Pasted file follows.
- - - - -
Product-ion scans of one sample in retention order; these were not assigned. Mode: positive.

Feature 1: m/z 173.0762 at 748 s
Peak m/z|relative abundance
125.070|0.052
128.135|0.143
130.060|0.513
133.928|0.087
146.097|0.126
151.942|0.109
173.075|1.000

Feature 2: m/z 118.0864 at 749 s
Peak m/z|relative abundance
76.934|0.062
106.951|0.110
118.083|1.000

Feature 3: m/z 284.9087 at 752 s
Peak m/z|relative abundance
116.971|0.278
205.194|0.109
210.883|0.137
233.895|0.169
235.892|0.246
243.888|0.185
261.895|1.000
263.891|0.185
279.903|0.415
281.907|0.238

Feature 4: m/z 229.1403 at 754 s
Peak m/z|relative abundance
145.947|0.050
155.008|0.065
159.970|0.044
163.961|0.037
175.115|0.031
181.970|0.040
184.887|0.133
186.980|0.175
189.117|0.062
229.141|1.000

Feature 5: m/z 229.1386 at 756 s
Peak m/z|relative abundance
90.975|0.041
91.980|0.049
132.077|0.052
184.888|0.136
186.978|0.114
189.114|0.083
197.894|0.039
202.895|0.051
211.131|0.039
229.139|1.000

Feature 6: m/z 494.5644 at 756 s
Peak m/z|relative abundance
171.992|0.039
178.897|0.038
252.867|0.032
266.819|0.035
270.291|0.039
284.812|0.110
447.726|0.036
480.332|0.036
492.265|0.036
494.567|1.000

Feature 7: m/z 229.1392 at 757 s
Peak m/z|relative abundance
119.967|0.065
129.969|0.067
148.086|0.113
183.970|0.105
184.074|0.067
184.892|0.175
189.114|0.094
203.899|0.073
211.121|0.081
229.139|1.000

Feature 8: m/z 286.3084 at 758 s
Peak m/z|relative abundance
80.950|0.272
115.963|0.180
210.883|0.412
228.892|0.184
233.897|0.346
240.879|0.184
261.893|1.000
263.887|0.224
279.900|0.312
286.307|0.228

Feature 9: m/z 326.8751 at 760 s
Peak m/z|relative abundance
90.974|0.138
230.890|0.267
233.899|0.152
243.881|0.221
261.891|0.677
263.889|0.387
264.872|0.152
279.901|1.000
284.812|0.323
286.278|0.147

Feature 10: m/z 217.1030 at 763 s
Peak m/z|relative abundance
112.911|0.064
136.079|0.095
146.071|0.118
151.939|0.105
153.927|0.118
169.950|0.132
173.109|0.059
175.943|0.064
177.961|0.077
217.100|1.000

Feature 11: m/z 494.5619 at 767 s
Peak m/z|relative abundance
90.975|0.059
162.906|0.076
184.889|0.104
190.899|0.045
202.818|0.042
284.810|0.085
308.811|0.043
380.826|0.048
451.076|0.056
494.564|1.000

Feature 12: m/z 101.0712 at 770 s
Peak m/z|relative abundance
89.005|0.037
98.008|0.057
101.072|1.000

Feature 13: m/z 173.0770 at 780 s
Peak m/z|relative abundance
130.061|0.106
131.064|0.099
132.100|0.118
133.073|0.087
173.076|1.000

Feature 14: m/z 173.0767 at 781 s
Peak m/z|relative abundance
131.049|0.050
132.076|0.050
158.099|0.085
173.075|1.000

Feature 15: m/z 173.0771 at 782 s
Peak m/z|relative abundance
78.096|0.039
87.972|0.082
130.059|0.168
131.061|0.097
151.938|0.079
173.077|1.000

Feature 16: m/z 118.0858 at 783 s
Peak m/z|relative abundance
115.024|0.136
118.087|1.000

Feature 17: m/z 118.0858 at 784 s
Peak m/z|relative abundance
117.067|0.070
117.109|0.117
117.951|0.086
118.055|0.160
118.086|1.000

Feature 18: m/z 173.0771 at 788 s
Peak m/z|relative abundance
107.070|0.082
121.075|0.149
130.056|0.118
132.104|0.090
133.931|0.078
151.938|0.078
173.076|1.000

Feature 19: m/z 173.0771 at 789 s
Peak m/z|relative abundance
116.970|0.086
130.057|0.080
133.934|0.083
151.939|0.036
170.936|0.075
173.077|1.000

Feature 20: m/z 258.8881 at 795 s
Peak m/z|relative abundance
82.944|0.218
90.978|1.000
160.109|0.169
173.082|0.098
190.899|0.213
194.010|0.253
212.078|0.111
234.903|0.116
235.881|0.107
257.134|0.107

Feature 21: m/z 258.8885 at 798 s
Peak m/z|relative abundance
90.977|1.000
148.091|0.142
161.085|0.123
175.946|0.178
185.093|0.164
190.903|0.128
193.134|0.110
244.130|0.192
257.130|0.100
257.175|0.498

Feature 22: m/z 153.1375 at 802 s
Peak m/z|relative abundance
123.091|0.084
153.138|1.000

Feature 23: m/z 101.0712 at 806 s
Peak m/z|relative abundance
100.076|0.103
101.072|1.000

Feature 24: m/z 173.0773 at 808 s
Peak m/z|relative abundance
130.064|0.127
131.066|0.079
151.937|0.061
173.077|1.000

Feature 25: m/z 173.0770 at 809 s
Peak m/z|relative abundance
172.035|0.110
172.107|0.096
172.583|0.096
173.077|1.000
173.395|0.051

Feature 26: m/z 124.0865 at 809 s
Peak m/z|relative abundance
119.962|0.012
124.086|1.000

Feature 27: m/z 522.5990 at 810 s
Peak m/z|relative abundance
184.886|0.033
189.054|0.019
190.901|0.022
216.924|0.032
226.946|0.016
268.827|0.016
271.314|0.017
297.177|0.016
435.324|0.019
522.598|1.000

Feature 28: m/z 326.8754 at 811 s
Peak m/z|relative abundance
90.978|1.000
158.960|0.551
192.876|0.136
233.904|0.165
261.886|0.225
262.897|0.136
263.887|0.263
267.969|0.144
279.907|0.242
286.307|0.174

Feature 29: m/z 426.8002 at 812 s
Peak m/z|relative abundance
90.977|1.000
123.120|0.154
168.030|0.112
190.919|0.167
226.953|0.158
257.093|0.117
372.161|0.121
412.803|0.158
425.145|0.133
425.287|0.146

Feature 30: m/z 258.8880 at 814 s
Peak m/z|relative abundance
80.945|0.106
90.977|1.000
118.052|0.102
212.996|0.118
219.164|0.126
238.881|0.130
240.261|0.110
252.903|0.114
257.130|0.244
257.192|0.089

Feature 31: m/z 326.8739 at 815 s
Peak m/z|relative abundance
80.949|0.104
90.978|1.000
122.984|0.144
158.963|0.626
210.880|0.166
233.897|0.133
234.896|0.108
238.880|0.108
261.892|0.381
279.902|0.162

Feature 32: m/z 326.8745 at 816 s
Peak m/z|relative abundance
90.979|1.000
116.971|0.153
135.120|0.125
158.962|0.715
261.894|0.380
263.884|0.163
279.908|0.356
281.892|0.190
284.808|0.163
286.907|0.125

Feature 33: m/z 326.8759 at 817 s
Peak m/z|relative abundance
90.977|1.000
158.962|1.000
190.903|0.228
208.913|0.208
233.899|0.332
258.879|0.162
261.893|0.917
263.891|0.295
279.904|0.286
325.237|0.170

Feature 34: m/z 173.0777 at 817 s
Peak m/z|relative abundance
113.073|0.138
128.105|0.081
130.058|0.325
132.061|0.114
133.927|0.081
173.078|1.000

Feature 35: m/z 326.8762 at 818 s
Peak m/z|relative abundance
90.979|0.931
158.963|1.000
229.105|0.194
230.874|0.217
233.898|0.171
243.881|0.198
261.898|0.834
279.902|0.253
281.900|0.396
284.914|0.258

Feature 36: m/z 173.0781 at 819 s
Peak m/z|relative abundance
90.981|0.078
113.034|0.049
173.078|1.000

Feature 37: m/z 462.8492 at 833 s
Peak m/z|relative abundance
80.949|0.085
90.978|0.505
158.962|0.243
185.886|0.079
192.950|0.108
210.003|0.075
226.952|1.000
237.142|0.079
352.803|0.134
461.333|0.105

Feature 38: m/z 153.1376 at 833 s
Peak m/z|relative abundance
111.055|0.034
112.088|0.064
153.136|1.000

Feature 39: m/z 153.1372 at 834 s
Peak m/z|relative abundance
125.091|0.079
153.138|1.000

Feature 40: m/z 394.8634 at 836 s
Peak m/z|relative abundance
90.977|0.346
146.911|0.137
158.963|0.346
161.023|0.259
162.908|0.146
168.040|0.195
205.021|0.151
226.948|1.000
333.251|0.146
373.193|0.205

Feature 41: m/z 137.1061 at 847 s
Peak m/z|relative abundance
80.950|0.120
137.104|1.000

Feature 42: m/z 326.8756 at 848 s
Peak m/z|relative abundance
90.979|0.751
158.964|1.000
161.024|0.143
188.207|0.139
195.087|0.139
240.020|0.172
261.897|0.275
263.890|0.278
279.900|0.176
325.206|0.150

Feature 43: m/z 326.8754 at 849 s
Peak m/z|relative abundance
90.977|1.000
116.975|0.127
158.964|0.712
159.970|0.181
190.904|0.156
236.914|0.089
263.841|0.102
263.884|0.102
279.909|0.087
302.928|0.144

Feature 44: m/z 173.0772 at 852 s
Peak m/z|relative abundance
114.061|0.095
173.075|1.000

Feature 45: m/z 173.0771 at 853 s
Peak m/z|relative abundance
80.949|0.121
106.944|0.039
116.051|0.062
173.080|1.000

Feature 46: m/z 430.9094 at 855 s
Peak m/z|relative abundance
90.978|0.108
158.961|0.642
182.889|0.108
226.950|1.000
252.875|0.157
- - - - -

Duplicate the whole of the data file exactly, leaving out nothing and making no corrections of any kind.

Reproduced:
Product-ion scans of one sample in retention order; these were not assigned. Mode: positive.

Feature 1: m/z 173.0762 at 748 s
Peak m/z|relative abundance
125.070|0.052
128.135|0.143
130.060|0.513
133.928|0.087
146.097|0.126
151.942|0.109
173.075|1.000

Feature 2: m/z 118.0864 at 749 s
Peak m/z|relative abundance
76.934|0.062
106.951|0.110
118.083|1.000

Feature 3: m/z 284.9087 at 752 s
Peak m/z|relative abundance
116.971|0.278
205.194|0.109
210.883|0.137
233.895|0.169
235.892|0.246
243.888|0.185
261.895|1.000
263.891|0.185
279.903|0.415
281.907|0.238

Feature 4: m/z 229.1403 at 754 s
Peak m/z|relative abundance
145.947|0.050
155.008|0.065
159.970|0.044
163.961|0.037
175.115|0.031
181.970|0.040
184.887|0.133
186.980|0.175
189.117|0.062
229.141|1.000

Feature 5: m/z 229.1386 at 756 s
Peak m/z|relative abundance
90.975|0.041
91.980|0.049
132.077|0.052
184.888|0.136
186.978|0.114
189.114|0.083
197.894|0.039
202.895|0.051
211.131|0.039
229.139|1.000

Feature 6: m/z 494.5644 at 756 s
Peak m/z|relative abundance
171.992|0.039
178.897|0.038
252.867|0.032
266.819|0.035
270.291|0.039
284.812|0.110
447.726|0.036
480.332|0.036
492.265|0.036
494.567|1.000

Feature 7: m/z 229.1392 at 757 s
Peak m/z|relative abundance
119.967|0.065
129.969|0.067
148.086|0.113
183.970|0.105
184.074|0.067
184.892|0.175
189.114|0.094
203.899|0.073
211.121|0.081
229.139|1.000

Feature 8: m/z 286.3084 at 758 s
Peak m/z|relative abundance
80.950|0.272
115.963|0.180
210.883|0.412
228.892|0.184
233.897|0.346
240.879|0.184
261.893|1.000
263.887|0.224
279.900|0.312
286.307|0.228

Feature 9: m/z 326.8751 at 760 s
Peak m/z|relative abundance
90.974|0.138
230.890|0.267
233.899|0.152
243.881|0.221
261.891|0.677
263.889|0.387
264.872|0.152
279.901|1.000
284.812|0.323
286.278|0.147

Feature 10: m/z 217.1030 at 763 s
Peak m/z|relative abundance
112.911|0.064
136.079|0.095
146.071|0.118
151.939|0.105
153.927|0.118
169.950|0.132
173.109|0.059
175.943|0.064
177.961|0.077
217.100|1.000

Feature 11: m/z 494.5619 at 767 s
Peak m/z|relative abundance
90.975|0.059
162.906|0.076
184.889|0.104
190.899|0.045
202.818|0.042
284.810|0.085
308.811|0.043
380.826|0.048
451.076|0.056
494.564|1.000

Feature 12: m/z 101.0712 at 770 s
Peak m/z|relative abundance
89.005|0.037
98.008|0.057
101.072|1.000

Feature 13: m/z 173.0770 at 780 s
Peak m/z|relative abundance
130.061|0.106
131.064|0.099
132.100|0.118
133.073|0.087
173.076|1.000

Feature 14: m/z 173.0767 at 781 s
Peak m/z|relative abundance
131.049|0.050
132.076|0.050
158.099|0.085
173.075|1.000

Feature 15: m/z 173.0771 at 782 s
Peak m/z|relative abundance
78.096|0.039
87.972|0.082
130.059|0.168
131.061|0.097
151.938|0.079
173.077|1.000

Feature 16: m/z 118.0858 at 783 s
Peak m/z|relative abundance
115.024|0.136
118.087|1.000

Feature 17: m/z 118.0858 at 784 s
Peak m/z|relative abundance
117.067|0.070
117.109|0.117
117.951|0.086
118.055|0.160
118.086|1.000

Feature 18: m/z 173.0771 at 788 s
Peak m/z|relative abundance
107.070|0.082
121.075|0.149
130.056|0.118
132.104|0.090
133.931|0.078
151.938|0.078
173.076|1.000

Feature 19: m/z 173.0771 at 789 s
Peak m/z|relative abundance
116.970|0.086
130.057|0.080
133.934|0.083
151.939|0.036
170.936|0.075
173.077|1.000

Feature 20: m/z 258.8881 at 795 s
Peak m/z|relative abundance
82.944|0.218
90.978|1.000
160.109|0.169
173.082|0.098
190.899|0.213
194.010|0.253
212.078|0.111
234.903|0.116
235.881|0.107
257.134|0.107

Feature 21: m/z 258.8885 at 798 s
Peak m/z|relative abundance
90.977|1.000
148.091|0.142
161.085|0.123
175.946|0.178
185.093|0.164
190.903|0.128
193.134|0.110
244.130|0.192
257.130|0.100
257.175|0.498

Feature 22: m/z 153.1375 at 802 s
Peak m/z|relative abundance
123.091|0.084
153.138|1.000

Feature 23: m/z 101.0712 at 806 s
Peak m/z|relative abundance
100.076|0.103
101.072|1.000

Feature 24: m/z 173.0773 at 808 s
Peak m/z|relative abundance
130.064|0.127
131.066|0.079
151.937|0.061
173.077|1.000

Feature 25: m/z 173.0770 at 809 s
Peak m/z|relative abundance
172.035|0.110
172.107|0.096
172.583|0.096
173.077|1.000
173.395|0.051

Feature 26: m/z 124.0865 at 809 s
Peak m/z|relative abundance
119.962|0.012
124.086|1.000

Feature 27: m/z 522.5990 at 810 s
Peak m/z|relative abundance
184.886|0.033
189.054|0.019
190.901|0.022
216.924|0.032
226.946|0.016
268.827|0.016
271.314|0.017
297.177|0.016
435.324|0.019
522.598|1.000

Feature 28: m/z 326.8754 at 811 s
Peak m/z|relative abundance
90.978|1.000
158.960|0.551
192.876|0.136
233.904|0.165
261.886|0.225
262.897|0.136
263.887|0.263
267.969|0.144
279.907|0.242
286.307|0.174

Feature 29: m/z 426.8002 at 812 s
Peak m/z|relative abundance
90.977|1.000
123.120|0.154
168.030|0.112
190.919|0.167
226.953|0.158
257.093|0.117
372.161|0.121
412.803|0.158
425.145|0.133
425.287|0.146

Feature 30: m/z 258.8880 at 814 s
Peak m/z|relative abundance
80.945|0.106
90.977|1.000
118.052|0.102
212.996|0.118
219.164|0.126
238.881|0.130
240.261|0.110
252.903|0.114
257.130|0.244
257.192|0.089

Feature 31: m/z 326.8739 at 815 s
Peak m/z|relative abundance
80.949|0.104
90.978|1.000
122.984|0.144
158.963|0.626
210.880|0.166
233.897|0.133
234.896|0.108
238.880|0.108
261.892|0.381
279.902|0.162

Feature 32: m/z 326.8745 at 816 s
Peak m/z|relative abundance
90.979|1.000
116.971|0.153
135.120|0.125
158.962|0.715
261.894|0.380
263.884|0.163
279.908|0.356
281.892|0.190
284.808|0.163
286.907|0.125

Feature 33: m/z 326.8759 at 817 s
Peak m/z|relative abundance
90.977|1.000
158.962|1.000
190.903|0.228
208.913|0.208
233.899|0.332
258.879|0.162
261.893|0.917
263.891|0.295
279.904|0.286
325.237|0.170

Feature 34: m/z 173.0777 at 817 s
Peak m/z|relative abundance
113.073|0.138
128.105|0.081
130.058|0.325
132.061|0.114
133.927|0.081
173.078|1.000

Feature 35: m/z 326.8762 at 818 s
Peak m/z|relative abundance
90.979|0.931
158.963|1.000
229.105|0.194
230.874|0.217
233.898|0.171
243.881|0.198
261.898|0.834
279.902|0.253
281.900|0.396
284.914|0.258

Feature 36: m/z 173.0781 at 819 s
Peak m/z|relative abundance
90.981|0.078
113.034|0.049
173.078|1.000

Feature 37: m/z 462.8492 at 833 s
Peak m/z|relative abundance
80.949|0.085
90.978|0.505
158.962|0.243
185.886|0.079
192.950|0.108
210.003|0.075
226.952|1.000
237.142|0.079
352.803|0.134
461.333|0.105

Feature 38: m/z 153.1376 at 833 s
Peak m/z|relative abundance
111.055|0.034
112.088|0.064
153.136|1.000

Feature 39: m/z 153.1372 at 834 s
Peak m/z|relative abundance
125.091|0.079
153.138|1.000

Feature 40: m/z 394.8634 at 836 s
Peak m/z|relative abundance
90.977|0.346
146.911|0.137
158.963|0.346
161.023|0.259
162.908|0.146
168.040|0.195
205.021|0.151
226.948|1.000
333.251|0.146
373.193|0.205

Feature 41: m/z 137.1061 at 847 s
Peak m/z|relative abundance
80.950|0.120
137.104|1.000

Feature 42: m/z 326.8756 at 848 s
Peak m/z|relative abundance
90.979|0.751
158.964|1.000
161.024|0.143
188.207|0.139
195.087|0.139
240.020|0.172
261.897|0.275
263.890|0.278
279.900|0.176
325.206|0.150

Feature 43: m/z 326.8754 at 849 s
Peak m/z|relative abundance
90.977|1.000
116.975|0.127
158.964|0.712
159.970|0.181
190.904|0.156
236.914|0.089
263.841|0.102
263.884|0.102
279.909|0.087
302.928|0.144

Feature 44: m/z 173.0772 at 852 s
Peak m/z|relative abundance
114.061|0.095
173.075|1.000

Feature 45: m/z 173.0771 at 853 s
Peak m/z|relative abundance
80.949|0.121
106.944|0.039
116.051|0.062
173.080|1.000

Feature 46: m/z 430.9094 at 855 s
Peak m/z|relative abundance
90.978|0.108
158.961|0.642
182.889|0.108
226.950|1.000
252.875|0.157